Think of all those hard-working GPUs dreaming of playing video games and bringing joy when being sent to a crypto mine. Some were even carried away in transit, stripped of their game-loving homes, and sold on darker markets. But between the destruction of the environment and the graphics card, people usually engage in cryptocurrency mining in an attempt to make money. Apparently for North Korean hackers to make a fortune, sort of like what Norton’s pre-installed cyrpto miners did for it, not its owner.
in a report chain analysis (Thanks, IFL Science) estimated that North Korean hackers stole at least $400 million worth of digital assets over the past year, and they are unlikely to return any of it like other hackers.
According to the report, 2021 has been very successful for those who want to scam people at the scene of cybercrime, especially in North Korea, where profits from stolen cryptocurrencies have increased by more than 40% over the previous year. Most of the cryptocurrency involved was ether, which accounted for nearly 60% of the total stolen. It is followed by Bitcoin at nearly 20%, and the rest appears to be mostly Ethereum-based.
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Interestingly, they didn’t use it to invest in any ugly monkey NFTs, since rats often smell the same. Instead, cryptocurrencies are later laundered into other currencies and wallets, and then eventually converted back into some form of Earth currency used by common stores.
Thankfully, the bulk of cybercriminals’ cash is directed at investment firms and centralized exchanges, meaning smaller targets are unlikely to be worth bothering with.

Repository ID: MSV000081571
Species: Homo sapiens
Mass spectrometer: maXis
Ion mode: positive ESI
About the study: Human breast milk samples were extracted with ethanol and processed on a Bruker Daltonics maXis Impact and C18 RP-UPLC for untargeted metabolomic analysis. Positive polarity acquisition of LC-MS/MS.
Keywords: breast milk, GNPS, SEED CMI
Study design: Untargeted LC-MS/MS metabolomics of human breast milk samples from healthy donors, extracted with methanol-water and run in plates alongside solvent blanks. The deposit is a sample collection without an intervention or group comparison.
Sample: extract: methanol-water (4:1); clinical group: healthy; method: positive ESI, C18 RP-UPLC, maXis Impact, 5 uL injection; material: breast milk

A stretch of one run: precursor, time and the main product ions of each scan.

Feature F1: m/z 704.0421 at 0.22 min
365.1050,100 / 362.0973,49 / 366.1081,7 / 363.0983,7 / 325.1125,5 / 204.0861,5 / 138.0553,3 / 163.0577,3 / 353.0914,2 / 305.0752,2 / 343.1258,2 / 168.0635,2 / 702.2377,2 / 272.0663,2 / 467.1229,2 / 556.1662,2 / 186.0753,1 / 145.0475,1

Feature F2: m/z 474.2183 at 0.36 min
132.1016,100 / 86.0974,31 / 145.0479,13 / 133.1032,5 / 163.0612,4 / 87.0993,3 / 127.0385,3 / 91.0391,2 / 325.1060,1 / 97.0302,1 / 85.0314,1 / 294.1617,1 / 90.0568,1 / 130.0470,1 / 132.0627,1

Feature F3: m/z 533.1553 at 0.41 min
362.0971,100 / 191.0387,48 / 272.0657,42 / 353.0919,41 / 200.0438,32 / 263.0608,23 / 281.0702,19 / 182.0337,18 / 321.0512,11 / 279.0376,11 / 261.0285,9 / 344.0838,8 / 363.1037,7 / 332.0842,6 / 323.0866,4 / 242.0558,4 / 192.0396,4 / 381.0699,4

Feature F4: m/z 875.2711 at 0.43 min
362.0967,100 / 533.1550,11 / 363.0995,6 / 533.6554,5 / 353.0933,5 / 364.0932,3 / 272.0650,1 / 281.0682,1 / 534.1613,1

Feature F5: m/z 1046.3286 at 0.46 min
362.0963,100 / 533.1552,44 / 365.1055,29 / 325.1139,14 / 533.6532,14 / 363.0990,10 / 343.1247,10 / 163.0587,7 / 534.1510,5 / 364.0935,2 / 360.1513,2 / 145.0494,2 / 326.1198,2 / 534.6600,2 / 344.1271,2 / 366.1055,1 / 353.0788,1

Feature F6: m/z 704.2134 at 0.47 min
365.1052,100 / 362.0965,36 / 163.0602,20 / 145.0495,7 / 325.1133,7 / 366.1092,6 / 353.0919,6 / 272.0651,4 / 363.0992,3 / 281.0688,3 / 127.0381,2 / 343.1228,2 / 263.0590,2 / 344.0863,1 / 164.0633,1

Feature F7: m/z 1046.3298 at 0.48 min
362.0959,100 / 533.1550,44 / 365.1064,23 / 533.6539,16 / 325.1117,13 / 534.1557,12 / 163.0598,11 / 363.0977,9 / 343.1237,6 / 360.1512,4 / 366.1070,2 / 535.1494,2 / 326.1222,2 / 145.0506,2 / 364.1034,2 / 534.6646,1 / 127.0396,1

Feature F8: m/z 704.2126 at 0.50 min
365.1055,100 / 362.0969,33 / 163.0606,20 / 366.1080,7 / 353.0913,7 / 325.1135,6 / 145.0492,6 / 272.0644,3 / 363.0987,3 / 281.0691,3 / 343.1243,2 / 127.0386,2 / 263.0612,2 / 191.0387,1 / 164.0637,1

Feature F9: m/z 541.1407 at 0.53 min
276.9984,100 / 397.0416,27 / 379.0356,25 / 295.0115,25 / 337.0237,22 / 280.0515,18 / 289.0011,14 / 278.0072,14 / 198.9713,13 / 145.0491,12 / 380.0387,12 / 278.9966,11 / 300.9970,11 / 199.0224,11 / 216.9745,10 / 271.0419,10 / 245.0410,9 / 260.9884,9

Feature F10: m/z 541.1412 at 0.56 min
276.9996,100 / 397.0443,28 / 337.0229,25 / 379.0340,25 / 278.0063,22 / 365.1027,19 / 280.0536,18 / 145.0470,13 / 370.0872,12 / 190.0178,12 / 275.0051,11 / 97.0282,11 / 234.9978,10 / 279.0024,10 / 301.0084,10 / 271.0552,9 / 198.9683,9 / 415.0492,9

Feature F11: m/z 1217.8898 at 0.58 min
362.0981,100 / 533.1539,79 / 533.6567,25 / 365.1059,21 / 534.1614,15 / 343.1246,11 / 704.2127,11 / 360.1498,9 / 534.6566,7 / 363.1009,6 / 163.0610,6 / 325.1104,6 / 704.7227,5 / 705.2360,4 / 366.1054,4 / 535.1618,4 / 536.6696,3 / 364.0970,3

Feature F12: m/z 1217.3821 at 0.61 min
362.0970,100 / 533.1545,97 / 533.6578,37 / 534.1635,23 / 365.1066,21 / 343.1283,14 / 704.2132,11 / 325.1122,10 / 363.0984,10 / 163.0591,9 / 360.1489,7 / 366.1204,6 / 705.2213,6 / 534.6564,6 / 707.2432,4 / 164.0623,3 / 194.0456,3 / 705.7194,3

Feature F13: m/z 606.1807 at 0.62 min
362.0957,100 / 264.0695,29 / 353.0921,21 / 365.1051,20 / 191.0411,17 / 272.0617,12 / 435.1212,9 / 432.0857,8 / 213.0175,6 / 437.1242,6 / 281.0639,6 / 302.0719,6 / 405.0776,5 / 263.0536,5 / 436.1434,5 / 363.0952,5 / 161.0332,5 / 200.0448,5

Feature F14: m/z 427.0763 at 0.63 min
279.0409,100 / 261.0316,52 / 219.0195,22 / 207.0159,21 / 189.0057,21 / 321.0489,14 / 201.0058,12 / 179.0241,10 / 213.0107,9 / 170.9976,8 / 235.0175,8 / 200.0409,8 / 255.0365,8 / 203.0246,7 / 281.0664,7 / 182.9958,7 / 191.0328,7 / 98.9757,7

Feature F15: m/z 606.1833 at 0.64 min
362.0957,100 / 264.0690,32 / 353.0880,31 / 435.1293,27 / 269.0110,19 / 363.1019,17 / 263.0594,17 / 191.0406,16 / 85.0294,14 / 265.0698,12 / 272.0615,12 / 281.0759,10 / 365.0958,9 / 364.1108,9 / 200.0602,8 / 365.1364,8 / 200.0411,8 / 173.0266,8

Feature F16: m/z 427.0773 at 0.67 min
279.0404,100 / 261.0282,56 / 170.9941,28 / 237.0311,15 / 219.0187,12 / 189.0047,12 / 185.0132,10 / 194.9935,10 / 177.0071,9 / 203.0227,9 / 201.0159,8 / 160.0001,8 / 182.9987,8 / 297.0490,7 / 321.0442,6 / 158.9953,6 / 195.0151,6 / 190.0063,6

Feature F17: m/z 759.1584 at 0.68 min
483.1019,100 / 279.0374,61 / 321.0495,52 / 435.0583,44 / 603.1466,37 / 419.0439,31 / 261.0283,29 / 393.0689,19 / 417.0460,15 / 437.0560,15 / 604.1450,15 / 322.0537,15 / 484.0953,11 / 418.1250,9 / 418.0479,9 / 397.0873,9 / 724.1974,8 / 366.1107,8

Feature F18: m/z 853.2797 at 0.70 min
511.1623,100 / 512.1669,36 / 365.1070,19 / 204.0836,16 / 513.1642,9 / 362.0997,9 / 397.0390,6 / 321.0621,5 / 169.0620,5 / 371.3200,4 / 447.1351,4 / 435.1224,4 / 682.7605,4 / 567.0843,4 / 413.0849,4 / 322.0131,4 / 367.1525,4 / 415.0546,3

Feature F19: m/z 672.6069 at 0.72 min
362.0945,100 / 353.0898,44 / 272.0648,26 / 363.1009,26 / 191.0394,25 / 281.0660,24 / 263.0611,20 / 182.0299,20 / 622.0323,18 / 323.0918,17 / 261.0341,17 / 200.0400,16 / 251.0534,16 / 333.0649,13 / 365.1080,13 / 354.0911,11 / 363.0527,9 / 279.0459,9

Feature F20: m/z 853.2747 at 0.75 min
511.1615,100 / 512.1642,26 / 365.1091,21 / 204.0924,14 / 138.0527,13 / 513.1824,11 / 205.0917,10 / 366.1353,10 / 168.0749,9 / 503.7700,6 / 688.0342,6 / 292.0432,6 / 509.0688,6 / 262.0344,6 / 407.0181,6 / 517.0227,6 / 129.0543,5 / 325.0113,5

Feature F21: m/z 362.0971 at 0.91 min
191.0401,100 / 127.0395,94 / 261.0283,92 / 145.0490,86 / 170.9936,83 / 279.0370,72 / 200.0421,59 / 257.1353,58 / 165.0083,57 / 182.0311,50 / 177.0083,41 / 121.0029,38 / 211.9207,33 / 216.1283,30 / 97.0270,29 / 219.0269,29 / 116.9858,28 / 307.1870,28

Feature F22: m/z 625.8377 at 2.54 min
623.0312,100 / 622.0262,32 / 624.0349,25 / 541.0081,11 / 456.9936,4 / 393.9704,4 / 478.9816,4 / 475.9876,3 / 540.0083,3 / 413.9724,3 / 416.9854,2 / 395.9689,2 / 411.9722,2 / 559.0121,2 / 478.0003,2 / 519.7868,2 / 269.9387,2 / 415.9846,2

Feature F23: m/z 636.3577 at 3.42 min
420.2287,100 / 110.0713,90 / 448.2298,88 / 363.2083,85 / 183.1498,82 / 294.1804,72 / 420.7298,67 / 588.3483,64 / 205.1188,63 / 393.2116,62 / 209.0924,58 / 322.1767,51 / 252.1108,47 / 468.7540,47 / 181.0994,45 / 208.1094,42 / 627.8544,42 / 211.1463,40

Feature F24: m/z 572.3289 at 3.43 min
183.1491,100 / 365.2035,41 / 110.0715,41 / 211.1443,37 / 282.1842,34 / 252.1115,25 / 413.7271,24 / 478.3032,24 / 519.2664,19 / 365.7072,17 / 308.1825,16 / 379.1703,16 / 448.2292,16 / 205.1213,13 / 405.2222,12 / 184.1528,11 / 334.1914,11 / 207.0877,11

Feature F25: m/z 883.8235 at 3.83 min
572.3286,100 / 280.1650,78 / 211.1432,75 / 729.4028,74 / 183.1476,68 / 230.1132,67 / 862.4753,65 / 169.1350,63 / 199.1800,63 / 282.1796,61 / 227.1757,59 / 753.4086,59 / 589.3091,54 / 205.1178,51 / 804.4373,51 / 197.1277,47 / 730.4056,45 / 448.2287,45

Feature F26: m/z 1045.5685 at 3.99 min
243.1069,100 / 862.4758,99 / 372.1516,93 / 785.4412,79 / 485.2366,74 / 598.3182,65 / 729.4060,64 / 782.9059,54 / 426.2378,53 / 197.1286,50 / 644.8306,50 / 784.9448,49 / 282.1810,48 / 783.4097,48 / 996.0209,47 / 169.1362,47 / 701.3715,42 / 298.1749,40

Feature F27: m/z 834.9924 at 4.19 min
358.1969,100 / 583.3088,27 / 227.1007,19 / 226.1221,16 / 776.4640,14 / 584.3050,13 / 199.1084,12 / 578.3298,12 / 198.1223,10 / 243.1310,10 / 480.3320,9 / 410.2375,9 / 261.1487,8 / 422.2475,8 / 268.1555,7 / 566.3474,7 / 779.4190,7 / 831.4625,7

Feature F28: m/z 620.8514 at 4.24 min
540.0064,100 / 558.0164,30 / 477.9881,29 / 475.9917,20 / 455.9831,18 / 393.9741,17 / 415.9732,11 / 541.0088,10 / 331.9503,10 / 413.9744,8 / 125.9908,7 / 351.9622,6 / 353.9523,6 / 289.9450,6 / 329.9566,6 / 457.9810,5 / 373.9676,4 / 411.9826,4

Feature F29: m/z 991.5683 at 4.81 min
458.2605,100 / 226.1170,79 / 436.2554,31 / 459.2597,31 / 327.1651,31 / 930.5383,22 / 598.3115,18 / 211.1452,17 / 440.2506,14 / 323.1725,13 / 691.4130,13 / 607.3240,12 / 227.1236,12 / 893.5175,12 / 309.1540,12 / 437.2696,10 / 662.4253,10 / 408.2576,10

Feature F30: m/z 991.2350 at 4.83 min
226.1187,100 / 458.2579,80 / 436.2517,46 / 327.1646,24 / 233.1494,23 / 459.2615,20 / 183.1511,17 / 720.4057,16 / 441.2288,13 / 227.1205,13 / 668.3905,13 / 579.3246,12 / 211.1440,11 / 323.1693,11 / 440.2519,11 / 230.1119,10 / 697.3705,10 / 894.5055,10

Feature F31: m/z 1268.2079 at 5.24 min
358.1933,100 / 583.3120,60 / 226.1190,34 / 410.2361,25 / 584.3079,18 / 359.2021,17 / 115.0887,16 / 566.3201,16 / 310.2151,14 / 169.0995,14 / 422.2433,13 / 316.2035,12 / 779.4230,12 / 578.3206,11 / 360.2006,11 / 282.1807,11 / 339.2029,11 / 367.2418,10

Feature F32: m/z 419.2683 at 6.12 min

It is believed that the hackers behind most of these heists may be the Lazarus Group, which is known to have ties to the North Korean government. You may recall the huge controversy surrounding the James Franco and Seth Rogen comedy The Interview in 2010. This was largely due to the Lazarus Group hacking into Sony Pictures Entertainment in an attempt to canned the film. It almost feels like a joke to say now, but yes, these people are probably sitting on hundreds of millions of dollars.
The investigation also found that despite all this money laundering, North Korea still holds about $170 million in cryptocurrencies. All of this points to an organized addiction to crypto crime, Chainalysis claims.
“Together, these actions paint a portrait of a country that supports cryptocurrency crime on a massive scale. The North Korean government, systemic and complex, whether through the Lazarus Group or other criminal groups, has cemented itself as a 2021 threat to the cryptocurrency industry. of advanced persistent threats,” Chainalysis said in a blog post.